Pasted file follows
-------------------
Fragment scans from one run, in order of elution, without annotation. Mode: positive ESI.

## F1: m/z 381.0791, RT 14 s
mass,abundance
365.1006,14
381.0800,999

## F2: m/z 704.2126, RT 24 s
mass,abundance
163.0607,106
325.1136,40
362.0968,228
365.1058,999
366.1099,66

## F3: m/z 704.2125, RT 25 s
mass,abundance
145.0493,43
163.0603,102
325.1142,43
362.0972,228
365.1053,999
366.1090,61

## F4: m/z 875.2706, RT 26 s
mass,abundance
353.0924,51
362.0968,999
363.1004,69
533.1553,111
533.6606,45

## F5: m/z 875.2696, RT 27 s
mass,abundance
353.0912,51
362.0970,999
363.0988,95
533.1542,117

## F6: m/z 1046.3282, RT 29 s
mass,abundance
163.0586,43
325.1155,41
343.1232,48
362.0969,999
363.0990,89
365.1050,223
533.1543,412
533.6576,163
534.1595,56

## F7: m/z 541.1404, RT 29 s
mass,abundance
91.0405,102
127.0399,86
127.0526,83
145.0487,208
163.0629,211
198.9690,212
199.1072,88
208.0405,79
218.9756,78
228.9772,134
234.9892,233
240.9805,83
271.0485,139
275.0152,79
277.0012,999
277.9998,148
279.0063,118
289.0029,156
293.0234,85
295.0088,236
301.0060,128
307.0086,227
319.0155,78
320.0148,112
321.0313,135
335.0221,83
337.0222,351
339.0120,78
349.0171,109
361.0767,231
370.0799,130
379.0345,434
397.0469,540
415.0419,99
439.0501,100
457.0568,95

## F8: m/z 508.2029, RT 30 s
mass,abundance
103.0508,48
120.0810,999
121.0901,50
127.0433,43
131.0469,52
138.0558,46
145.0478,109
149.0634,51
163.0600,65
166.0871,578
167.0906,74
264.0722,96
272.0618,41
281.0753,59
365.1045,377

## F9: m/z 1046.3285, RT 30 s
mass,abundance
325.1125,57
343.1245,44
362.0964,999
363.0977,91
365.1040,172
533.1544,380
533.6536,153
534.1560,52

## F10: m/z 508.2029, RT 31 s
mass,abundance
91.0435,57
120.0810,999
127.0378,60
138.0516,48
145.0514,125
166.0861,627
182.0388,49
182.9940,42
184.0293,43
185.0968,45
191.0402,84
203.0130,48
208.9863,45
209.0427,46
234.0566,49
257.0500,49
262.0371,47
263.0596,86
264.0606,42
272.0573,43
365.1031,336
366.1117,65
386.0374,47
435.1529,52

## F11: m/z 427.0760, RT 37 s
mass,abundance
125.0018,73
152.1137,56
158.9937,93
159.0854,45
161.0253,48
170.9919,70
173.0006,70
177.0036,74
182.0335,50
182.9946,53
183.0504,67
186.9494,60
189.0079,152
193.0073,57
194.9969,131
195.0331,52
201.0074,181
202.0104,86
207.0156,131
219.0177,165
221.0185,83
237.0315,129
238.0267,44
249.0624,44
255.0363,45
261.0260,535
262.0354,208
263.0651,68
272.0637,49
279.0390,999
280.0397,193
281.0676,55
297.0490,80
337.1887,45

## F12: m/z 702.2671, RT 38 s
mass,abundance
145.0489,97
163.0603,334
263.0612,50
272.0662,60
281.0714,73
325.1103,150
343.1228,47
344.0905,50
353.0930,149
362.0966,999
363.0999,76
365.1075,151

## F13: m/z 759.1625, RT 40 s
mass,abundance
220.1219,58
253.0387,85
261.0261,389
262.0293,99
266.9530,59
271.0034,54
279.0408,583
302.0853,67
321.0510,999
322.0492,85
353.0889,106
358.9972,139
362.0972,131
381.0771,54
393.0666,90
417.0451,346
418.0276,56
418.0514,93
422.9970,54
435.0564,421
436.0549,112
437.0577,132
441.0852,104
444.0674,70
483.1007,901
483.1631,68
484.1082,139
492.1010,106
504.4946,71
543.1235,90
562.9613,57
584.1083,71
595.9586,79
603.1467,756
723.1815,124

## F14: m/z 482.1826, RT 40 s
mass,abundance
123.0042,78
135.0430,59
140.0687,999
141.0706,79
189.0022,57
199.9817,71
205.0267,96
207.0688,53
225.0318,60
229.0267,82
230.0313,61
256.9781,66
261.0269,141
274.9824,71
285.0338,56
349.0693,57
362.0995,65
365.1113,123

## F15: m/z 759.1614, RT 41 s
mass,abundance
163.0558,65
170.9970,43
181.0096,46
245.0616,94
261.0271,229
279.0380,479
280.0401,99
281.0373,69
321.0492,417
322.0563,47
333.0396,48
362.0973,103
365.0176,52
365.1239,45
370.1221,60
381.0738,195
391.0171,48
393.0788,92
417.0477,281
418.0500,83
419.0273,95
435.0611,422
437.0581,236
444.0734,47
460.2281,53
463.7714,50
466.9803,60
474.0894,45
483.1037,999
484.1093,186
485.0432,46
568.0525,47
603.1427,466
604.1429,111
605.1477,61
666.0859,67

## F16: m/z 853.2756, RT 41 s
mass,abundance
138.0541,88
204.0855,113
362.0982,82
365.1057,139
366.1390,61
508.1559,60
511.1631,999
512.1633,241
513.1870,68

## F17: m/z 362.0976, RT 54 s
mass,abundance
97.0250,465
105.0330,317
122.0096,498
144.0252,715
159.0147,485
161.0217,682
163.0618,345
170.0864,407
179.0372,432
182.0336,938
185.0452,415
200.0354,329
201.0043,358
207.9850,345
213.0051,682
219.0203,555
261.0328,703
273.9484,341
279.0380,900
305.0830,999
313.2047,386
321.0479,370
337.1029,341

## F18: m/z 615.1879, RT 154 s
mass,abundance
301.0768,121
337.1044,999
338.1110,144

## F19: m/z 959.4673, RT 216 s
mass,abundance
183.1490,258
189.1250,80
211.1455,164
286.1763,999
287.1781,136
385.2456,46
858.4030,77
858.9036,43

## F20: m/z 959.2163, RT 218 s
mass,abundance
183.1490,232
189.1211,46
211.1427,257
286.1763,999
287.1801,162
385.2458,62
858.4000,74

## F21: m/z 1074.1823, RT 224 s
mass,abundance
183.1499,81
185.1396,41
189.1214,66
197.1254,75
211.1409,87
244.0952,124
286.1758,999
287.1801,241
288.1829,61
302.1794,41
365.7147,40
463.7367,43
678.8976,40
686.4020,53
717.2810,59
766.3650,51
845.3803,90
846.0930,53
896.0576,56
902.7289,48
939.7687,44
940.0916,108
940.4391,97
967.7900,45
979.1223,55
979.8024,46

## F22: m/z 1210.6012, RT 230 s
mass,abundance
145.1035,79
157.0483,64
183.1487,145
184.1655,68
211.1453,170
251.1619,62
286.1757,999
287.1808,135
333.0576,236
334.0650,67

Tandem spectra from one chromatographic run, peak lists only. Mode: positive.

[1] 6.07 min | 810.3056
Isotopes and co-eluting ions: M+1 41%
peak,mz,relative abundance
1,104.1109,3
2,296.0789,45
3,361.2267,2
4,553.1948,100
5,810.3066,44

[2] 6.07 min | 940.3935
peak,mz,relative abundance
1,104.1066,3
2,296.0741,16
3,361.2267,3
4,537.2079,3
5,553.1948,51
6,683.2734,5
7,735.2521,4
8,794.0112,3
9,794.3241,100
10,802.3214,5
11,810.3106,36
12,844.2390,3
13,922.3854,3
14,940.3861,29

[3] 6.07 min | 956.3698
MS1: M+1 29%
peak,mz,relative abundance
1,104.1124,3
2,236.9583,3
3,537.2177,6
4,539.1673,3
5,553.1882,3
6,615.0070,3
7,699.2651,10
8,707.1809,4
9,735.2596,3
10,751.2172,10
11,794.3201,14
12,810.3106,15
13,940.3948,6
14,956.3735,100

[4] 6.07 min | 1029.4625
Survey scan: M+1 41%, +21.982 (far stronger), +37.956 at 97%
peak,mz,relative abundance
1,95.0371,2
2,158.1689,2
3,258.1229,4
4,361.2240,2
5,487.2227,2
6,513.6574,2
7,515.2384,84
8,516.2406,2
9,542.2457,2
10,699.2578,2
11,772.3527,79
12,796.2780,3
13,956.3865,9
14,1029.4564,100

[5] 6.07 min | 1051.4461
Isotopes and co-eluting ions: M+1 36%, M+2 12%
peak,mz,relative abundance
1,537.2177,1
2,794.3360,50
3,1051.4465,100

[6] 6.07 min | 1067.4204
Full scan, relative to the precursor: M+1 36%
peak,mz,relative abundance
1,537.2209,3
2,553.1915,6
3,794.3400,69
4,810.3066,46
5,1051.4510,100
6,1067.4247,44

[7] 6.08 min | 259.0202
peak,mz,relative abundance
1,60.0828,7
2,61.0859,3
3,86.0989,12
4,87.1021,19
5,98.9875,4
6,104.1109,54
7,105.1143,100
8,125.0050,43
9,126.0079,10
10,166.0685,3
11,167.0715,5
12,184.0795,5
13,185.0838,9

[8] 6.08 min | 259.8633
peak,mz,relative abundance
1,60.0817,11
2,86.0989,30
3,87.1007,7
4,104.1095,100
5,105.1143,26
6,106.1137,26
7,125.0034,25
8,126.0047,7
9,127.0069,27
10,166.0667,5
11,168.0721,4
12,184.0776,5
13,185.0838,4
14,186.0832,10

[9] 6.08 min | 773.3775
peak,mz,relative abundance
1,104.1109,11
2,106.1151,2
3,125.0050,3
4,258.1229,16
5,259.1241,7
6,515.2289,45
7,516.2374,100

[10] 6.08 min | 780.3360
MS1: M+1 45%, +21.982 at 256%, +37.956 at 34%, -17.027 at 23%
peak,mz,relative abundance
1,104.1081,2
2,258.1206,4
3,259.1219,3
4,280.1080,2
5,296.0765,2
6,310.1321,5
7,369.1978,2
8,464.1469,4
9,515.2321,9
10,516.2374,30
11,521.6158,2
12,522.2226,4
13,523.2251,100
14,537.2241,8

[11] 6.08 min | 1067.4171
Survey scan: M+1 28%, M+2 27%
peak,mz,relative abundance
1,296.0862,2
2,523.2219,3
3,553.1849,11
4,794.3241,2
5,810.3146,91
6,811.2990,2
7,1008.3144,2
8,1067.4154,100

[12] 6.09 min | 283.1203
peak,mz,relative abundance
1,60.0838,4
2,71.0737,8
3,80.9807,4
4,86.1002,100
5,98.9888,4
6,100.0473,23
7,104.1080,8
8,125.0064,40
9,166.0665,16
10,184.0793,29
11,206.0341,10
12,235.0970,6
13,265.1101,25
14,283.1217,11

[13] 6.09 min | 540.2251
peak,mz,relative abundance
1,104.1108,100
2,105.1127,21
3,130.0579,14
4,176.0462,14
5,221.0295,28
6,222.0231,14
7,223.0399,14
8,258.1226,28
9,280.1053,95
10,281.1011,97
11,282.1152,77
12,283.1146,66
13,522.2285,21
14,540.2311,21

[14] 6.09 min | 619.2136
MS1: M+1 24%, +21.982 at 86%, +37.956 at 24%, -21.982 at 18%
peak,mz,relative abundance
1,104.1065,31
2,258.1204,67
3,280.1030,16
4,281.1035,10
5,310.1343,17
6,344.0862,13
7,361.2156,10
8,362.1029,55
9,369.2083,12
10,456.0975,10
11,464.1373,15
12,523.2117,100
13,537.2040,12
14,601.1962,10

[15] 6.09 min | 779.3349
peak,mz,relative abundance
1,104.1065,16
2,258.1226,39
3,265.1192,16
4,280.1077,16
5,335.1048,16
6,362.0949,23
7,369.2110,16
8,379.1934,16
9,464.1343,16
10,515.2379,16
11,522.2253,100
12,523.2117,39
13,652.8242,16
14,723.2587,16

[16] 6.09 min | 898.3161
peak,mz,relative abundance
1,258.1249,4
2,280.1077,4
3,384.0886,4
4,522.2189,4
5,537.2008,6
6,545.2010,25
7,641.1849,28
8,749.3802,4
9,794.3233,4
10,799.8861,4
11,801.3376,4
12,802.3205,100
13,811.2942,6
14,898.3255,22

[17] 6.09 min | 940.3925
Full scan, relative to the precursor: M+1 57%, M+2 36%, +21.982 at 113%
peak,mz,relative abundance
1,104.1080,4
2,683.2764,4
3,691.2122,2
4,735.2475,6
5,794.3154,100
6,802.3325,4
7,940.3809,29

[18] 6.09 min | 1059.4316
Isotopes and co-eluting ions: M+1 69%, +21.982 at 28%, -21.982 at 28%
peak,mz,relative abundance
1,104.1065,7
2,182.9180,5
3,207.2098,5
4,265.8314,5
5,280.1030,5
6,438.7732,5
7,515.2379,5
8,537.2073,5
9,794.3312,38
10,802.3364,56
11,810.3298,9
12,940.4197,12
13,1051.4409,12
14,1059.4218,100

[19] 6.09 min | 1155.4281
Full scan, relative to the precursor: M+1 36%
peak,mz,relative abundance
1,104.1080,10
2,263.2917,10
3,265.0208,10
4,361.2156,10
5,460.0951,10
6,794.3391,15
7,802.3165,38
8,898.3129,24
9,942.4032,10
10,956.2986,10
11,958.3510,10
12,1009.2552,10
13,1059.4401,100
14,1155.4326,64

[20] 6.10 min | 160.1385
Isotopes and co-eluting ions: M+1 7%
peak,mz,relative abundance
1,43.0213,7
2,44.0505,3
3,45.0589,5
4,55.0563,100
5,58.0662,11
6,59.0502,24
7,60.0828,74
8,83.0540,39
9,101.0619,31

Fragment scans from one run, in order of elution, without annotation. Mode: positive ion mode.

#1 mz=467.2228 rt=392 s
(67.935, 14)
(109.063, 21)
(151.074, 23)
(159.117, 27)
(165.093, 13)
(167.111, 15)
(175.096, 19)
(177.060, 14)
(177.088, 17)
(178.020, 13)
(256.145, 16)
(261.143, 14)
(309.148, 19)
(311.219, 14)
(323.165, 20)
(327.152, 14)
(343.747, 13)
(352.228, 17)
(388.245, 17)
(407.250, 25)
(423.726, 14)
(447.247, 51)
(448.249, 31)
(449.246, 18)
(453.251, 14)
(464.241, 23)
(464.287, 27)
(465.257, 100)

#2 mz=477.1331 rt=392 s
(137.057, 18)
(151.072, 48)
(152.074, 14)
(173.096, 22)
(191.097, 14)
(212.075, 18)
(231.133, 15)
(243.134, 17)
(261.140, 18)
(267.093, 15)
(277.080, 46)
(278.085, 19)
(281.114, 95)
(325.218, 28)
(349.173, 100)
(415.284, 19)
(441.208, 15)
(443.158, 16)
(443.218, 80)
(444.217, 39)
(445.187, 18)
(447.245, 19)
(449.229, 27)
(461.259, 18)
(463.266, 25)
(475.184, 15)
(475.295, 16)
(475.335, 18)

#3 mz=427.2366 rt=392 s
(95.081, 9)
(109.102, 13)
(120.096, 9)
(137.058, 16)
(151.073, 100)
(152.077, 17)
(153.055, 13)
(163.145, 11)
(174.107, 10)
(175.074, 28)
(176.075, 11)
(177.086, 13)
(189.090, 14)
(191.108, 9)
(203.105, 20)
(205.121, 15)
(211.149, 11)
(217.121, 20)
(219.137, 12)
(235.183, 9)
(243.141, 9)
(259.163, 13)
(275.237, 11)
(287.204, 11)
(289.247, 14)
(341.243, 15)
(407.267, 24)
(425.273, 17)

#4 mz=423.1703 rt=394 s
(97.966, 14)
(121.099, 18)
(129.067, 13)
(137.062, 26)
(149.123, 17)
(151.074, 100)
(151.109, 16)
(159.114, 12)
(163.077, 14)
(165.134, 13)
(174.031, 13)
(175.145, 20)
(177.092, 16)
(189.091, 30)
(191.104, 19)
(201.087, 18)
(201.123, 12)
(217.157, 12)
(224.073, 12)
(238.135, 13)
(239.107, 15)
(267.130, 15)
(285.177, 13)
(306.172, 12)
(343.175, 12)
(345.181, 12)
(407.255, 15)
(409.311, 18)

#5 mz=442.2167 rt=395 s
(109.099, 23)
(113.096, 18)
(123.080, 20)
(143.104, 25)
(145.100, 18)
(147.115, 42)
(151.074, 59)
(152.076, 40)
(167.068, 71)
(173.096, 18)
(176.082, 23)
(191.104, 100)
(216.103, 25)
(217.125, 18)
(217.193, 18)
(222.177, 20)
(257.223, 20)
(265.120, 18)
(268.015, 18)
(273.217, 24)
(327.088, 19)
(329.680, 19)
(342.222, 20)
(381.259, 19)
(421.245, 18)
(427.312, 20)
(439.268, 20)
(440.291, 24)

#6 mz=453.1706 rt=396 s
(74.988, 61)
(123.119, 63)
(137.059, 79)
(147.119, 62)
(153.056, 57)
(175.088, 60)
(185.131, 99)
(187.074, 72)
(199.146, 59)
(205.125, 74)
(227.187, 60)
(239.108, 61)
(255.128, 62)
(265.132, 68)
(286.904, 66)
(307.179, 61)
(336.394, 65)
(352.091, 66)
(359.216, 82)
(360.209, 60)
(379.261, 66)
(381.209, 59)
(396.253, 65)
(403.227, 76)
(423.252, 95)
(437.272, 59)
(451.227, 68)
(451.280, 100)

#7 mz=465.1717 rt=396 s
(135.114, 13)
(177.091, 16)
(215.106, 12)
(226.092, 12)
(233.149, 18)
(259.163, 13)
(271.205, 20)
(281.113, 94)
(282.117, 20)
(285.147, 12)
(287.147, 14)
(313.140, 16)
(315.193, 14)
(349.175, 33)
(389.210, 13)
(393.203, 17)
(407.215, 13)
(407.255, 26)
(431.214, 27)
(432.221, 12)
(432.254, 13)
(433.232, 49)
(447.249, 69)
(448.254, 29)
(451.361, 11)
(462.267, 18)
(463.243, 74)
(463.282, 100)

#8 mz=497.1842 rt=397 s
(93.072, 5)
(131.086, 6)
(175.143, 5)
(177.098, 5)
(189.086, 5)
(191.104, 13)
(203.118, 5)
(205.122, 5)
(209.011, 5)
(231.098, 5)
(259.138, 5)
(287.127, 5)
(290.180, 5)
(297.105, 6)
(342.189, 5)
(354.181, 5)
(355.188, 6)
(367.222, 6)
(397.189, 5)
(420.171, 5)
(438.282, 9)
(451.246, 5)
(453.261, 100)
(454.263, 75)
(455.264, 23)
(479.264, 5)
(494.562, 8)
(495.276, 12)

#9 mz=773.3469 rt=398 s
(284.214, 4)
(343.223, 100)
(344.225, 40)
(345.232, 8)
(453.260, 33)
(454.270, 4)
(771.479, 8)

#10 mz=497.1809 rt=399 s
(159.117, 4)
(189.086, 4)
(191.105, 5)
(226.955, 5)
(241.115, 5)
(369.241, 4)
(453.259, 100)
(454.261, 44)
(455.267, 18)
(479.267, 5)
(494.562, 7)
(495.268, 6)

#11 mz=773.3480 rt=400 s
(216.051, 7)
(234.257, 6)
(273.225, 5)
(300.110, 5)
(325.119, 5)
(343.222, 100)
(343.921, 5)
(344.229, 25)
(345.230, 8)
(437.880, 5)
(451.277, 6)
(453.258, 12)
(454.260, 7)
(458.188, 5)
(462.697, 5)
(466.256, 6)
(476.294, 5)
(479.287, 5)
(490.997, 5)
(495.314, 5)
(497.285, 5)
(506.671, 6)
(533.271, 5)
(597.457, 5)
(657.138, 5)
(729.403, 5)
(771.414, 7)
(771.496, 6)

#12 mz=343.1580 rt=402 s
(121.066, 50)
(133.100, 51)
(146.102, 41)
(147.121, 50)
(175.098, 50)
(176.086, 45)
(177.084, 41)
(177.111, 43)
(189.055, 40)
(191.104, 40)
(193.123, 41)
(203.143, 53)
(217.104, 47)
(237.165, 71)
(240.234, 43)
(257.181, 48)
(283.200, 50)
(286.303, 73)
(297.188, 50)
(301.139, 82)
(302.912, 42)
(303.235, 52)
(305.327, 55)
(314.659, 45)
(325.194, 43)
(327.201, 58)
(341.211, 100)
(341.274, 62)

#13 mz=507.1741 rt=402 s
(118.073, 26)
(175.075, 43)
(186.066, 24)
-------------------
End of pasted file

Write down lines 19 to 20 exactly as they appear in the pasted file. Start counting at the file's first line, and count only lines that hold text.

365.1053,999
366.1090,61